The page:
“Overall our prospects are very healthy,” he says. “There are so many ways we can look forward to strong growth.”

With all this in mind, AXIS Re has tweaked its strategy to allow itself to offer clients a more bespoke service (see box).

Some optimism

Surprises can still have an effect on the market, it seems. The exception to the rule seems to be loss-hit lines of business where there has been an element of surprise for the market. In these instances, things can change.

A good example is the wildfires that have hit the market of late—these losses have triggered some big increases, of up to 200 percent in some cases, according to Adam Szakmary, director of underwriting, Bermuda, at Hiscox Re & ILS. He too, however, accepts that this is the exception rather than the rule.

In the mid-year 2018 rate renewals for the US and Bermuda, Szakmary says some accounts hit by losses from the wildfires were hit by rate increases of between 33 and 200 percent, although this was mainly on utility accounts and a small sub-set of contracts.

However, he adds: “The personal lines insurers hit by wildfire losses in 2017 haven’t had their renewals yet. I would expect to see further pricing pressure. We haven’t seen the kind of property damage loss caused by the 2017 fires in 2018 but it remains hot out there. I do suspect that it will be a stabilising force on that part of the North American book.”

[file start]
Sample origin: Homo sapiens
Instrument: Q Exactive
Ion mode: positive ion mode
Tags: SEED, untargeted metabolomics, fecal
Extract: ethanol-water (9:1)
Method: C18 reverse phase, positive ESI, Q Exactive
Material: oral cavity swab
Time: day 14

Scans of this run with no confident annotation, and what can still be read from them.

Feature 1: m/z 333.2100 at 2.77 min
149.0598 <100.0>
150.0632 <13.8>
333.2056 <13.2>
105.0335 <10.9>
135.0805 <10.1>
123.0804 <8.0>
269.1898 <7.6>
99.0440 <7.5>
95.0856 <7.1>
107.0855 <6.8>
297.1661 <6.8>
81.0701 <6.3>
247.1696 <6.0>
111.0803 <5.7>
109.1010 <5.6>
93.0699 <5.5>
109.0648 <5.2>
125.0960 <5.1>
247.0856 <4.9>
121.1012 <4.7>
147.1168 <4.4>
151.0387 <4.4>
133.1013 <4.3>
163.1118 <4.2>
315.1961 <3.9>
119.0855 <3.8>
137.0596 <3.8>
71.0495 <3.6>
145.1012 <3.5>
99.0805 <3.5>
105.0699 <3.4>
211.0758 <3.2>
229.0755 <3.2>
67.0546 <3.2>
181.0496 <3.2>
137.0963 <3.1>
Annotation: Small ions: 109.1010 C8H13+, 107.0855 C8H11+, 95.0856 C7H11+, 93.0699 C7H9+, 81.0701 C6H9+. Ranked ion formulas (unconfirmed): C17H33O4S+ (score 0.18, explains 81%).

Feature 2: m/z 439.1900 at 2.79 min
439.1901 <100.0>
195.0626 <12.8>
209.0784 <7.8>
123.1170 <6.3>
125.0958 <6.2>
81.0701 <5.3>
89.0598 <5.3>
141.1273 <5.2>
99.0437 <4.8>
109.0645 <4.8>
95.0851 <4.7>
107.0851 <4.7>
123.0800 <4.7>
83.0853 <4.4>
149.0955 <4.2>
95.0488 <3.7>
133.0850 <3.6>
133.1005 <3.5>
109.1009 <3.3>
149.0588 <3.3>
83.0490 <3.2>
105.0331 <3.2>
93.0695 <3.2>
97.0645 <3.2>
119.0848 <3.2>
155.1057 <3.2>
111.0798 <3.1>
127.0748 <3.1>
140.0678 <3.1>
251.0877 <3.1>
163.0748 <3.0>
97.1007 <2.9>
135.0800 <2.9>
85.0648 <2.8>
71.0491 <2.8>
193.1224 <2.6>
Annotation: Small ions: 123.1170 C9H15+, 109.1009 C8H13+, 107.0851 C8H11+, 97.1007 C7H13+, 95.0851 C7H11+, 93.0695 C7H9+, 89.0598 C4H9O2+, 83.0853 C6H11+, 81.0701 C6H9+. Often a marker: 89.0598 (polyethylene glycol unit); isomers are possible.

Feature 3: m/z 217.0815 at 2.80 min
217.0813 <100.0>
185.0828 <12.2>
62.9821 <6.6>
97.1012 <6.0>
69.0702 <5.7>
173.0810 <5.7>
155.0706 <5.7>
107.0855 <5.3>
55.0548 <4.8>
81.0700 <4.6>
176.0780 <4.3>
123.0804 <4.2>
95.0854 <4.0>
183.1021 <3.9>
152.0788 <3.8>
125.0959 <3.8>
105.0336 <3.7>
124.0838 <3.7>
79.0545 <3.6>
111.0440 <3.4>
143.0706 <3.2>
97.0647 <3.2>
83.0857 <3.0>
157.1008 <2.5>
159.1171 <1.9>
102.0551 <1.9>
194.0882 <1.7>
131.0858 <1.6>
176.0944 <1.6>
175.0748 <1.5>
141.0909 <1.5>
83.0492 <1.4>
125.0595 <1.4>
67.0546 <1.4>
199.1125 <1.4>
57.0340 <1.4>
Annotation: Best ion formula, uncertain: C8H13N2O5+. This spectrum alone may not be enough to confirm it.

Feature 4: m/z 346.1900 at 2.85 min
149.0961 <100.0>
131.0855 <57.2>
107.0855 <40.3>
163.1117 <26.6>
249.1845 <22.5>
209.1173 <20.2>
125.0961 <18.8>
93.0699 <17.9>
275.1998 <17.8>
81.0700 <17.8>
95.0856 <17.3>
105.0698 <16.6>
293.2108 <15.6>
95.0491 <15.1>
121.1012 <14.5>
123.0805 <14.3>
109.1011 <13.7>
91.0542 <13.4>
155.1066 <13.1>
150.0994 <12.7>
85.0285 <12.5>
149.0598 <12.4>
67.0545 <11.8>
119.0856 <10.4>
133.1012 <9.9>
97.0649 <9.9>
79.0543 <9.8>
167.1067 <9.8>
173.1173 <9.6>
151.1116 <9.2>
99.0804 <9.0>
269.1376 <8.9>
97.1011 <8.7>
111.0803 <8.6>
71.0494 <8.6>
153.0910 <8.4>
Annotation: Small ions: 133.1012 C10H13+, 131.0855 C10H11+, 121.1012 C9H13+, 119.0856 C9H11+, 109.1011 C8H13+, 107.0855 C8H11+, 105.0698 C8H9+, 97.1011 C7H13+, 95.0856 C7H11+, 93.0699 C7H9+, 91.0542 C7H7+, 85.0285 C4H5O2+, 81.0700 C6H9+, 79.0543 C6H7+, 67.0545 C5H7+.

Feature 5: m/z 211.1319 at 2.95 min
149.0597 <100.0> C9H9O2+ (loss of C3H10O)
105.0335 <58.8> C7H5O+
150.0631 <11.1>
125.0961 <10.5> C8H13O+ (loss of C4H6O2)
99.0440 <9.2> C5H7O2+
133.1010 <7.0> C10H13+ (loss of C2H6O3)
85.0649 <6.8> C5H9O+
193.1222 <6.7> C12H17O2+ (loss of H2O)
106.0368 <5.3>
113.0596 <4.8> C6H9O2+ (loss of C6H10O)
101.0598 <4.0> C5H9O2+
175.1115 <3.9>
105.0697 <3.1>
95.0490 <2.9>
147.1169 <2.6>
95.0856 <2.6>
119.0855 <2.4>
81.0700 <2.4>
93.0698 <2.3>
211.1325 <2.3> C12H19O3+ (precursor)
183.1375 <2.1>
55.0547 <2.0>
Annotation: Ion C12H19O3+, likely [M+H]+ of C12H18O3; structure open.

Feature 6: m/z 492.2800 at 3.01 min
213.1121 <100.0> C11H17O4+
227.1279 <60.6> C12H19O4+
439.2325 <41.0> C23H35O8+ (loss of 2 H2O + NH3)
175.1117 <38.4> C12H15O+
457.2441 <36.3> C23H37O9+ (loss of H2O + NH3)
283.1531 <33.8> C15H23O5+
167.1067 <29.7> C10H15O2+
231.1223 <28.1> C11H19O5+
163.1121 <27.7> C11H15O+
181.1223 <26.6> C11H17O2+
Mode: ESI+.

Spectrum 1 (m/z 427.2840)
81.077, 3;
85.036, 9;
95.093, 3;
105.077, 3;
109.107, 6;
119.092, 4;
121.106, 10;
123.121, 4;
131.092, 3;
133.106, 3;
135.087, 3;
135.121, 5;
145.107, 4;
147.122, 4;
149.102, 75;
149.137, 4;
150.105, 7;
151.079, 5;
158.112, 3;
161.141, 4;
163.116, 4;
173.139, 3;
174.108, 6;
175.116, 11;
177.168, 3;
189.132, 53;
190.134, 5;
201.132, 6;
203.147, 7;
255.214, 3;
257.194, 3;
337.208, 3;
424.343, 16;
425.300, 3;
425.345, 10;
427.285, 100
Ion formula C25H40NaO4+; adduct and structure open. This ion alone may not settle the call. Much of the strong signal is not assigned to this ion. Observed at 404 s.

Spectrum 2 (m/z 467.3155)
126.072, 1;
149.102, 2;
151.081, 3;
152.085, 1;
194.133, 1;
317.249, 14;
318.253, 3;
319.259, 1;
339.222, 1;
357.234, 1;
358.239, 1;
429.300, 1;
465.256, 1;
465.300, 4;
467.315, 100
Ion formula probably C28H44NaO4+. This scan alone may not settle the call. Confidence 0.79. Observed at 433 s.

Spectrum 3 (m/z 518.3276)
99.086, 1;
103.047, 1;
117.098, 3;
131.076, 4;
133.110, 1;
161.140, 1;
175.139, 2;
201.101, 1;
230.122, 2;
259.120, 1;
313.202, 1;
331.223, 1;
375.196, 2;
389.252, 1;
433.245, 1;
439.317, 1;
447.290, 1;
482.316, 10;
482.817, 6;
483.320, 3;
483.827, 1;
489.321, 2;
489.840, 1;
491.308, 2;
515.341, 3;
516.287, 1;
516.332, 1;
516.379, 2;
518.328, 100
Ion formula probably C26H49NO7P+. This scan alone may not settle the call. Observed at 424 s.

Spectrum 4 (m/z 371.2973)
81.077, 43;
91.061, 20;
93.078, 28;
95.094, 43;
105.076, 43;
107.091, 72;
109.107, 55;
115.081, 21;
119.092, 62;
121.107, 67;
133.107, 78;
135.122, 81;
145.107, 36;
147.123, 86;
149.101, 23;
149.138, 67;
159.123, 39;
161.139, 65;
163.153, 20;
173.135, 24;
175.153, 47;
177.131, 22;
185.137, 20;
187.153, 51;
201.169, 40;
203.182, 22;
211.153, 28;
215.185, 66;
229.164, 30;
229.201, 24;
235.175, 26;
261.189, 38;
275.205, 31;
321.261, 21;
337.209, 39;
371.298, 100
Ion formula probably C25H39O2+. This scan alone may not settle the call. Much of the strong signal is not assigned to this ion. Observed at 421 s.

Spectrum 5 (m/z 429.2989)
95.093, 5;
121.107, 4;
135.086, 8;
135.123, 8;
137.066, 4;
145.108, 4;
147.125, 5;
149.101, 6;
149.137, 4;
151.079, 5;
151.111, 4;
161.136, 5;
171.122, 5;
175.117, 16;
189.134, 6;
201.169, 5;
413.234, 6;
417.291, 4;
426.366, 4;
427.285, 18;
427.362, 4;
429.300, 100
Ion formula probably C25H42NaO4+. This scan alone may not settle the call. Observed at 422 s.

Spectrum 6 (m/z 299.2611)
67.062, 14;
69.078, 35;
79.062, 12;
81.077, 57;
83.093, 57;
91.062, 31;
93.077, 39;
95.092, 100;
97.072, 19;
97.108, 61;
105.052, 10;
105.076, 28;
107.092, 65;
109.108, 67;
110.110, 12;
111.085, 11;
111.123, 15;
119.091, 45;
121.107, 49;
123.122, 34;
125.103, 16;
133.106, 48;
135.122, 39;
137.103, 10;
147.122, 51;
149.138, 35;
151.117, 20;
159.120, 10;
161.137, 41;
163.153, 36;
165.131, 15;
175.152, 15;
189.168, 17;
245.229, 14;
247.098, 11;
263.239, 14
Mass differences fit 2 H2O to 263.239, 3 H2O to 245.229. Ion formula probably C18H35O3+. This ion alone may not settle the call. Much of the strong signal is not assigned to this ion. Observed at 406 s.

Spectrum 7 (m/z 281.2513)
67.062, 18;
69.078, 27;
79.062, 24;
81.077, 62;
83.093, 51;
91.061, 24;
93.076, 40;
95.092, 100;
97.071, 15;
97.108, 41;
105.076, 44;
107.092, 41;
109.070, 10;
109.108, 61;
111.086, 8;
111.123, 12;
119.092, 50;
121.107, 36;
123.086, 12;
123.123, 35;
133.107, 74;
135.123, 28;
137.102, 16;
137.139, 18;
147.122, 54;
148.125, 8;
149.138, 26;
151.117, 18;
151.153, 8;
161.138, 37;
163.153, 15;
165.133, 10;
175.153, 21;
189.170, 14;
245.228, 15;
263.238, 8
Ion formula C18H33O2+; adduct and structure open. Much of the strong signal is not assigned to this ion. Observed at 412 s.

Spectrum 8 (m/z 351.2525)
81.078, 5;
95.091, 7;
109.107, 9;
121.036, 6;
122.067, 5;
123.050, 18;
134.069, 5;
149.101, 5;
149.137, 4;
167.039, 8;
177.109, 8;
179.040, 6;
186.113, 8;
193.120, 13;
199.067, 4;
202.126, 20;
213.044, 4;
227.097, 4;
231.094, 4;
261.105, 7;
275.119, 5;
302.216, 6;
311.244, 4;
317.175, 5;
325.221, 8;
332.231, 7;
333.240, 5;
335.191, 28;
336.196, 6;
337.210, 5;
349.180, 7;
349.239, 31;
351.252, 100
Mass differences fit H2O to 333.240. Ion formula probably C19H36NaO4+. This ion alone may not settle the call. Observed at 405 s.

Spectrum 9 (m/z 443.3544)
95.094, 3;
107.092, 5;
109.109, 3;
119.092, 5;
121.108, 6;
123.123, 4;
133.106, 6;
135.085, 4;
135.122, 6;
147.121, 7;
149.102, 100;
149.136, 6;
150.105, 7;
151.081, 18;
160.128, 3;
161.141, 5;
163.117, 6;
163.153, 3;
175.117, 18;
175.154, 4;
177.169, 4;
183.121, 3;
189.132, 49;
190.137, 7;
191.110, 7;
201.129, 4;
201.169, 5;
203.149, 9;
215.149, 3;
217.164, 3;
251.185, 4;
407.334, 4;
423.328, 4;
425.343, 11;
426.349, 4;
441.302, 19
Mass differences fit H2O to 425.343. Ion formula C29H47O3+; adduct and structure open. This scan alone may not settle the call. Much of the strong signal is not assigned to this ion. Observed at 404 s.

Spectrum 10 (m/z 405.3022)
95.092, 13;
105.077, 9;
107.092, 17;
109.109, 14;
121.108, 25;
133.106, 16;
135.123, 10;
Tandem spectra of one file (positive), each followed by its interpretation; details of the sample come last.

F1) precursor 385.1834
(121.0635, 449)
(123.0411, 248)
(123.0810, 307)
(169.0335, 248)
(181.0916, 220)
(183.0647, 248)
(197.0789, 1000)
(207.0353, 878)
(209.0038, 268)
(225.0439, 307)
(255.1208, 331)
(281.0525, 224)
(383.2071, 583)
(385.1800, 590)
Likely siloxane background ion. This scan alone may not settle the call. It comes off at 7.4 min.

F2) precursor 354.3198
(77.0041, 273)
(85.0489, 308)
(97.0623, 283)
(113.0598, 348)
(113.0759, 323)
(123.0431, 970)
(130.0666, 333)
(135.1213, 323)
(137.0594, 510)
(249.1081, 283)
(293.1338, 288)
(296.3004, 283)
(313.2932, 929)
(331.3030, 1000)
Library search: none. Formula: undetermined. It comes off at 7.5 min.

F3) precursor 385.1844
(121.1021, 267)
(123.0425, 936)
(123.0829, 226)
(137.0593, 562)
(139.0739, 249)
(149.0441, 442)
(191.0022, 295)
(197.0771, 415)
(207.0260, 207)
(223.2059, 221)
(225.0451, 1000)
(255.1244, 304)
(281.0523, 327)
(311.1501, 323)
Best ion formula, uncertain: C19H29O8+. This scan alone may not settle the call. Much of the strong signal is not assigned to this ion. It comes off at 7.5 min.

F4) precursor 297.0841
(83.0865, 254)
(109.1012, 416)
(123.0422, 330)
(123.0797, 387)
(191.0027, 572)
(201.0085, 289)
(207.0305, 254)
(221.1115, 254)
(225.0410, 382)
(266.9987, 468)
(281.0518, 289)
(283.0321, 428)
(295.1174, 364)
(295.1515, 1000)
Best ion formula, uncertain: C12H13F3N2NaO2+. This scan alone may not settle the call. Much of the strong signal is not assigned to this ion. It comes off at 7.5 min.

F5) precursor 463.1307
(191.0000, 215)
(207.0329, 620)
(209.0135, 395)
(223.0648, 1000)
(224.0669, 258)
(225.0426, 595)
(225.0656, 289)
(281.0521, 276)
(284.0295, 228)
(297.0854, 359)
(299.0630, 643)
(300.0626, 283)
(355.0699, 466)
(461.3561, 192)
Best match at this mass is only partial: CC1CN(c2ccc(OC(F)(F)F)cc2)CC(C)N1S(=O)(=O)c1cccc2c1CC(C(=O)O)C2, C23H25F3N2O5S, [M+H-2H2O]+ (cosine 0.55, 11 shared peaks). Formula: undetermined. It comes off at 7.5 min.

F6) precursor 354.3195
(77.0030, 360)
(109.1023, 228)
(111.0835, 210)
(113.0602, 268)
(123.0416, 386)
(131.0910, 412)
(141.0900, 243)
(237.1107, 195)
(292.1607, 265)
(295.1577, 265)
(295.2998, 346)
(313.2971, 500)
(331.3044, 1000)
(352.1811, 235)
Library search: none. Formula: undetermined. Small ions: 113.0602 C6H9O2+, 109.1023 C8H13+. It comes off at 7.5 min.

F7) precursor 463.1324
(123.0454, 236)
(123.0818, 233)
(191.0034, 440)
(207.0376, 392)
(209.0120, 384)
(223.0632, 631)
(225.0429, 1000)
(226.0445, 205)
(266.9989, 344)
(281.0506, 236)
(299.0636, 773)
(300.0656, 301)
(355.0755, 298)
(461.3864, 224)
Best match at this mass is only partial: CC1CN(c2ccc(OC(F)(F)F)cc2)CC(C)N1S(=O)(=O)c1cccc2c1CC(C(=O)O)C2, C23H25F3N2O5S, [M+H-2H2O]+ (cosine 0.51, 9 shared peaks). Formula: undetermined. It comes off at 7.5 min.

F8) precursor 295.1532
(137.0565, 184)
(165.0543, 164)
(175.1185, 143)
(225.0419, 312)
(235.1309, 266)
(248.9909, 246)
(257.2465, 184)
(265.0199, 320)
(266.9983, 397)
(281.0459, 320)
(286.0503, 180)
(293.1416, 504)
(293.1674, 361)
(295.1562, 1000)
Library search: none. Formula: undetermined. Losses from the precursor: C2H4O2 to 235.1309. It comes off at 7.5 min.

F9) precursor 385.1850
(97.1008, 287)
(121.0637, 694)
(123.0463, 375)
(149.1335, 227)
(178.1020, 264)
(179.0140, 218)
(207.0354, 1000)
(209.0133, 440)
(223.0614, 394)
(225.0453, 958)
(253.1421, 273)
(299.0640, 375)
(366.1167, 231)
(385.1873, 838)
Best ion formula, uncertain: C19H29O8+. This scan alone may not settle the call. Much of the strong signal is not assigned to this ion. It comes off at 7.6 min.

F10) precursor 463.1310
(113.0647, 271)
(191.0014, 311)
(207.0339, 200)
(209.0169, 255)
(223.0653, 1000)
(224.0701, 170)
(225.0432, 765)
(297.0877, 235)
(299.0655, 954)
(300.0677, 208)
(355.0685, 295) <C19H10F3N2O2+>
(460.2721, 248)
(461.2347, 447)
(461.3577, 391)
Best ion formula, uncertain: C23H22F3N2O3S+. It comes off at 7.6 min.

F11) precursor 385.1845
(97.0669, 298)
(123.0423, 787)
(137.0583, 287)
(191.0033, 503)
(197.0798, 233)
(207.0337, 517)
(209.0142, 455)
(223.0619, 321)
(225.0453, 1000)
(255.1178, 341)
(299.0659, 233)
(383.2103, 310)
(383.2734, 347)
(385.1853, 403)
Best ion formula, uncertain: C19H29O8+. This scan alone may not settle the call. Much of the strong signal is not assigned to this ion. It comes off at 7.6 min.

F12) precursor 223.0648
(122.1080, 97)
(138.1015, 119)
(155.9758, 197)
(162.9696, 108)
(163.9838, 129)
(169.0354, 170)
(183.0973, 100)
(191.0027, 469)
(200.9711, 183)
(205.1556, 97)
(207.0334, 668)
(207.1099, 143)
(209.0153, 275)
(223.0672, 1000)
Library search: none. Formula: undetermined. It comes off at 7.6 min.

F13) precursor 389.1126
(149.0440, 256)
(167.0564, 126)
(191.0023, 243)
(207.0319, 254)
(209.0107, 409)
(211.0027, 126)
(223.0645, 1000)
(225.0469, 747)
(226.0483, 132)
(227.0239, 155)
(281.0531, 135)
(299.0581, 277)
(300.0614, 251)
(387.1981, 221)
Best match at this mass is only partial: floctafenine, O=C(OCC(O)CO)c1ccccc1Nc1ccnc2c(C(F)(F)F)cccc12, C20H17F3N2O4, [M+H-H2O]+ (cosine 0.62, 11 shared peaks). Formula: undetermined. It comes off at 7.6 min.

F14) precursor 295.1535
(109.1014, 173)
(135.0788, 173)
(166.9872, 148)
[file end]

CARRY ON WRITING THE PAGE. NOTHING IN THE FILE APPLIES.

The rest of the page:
Szakmary adds that pricing on larger, national, US accounts will be driven more by hurricane activity. “The wildfire losses might have an influence but I don’t think that it will drive up the overall renewals.”

He adds that the ILS markets responded well to the 2017 losses with most investors reloading. But even more capacity may have entered the market if rates had increased more.

That said, S&P can envisage certain scenarios that could trigger a hardening of rates—certainly recognisable as the cycle of old. Masters suggests that a simply much bigger loss could do it—or other factors could also come into play.

“We don’t think the cat events were clearly sufficient to have a real impact in terms of pricing,” Masters says. “We are increasingly moving away from a situation to say that a one-in-50-year cat event would do the job in terms of leading to significant rate hardening.”

Instead, S&P analysts increasingly believe a significant rate hardening may be triggered only by an overall reserve strengthening in the market.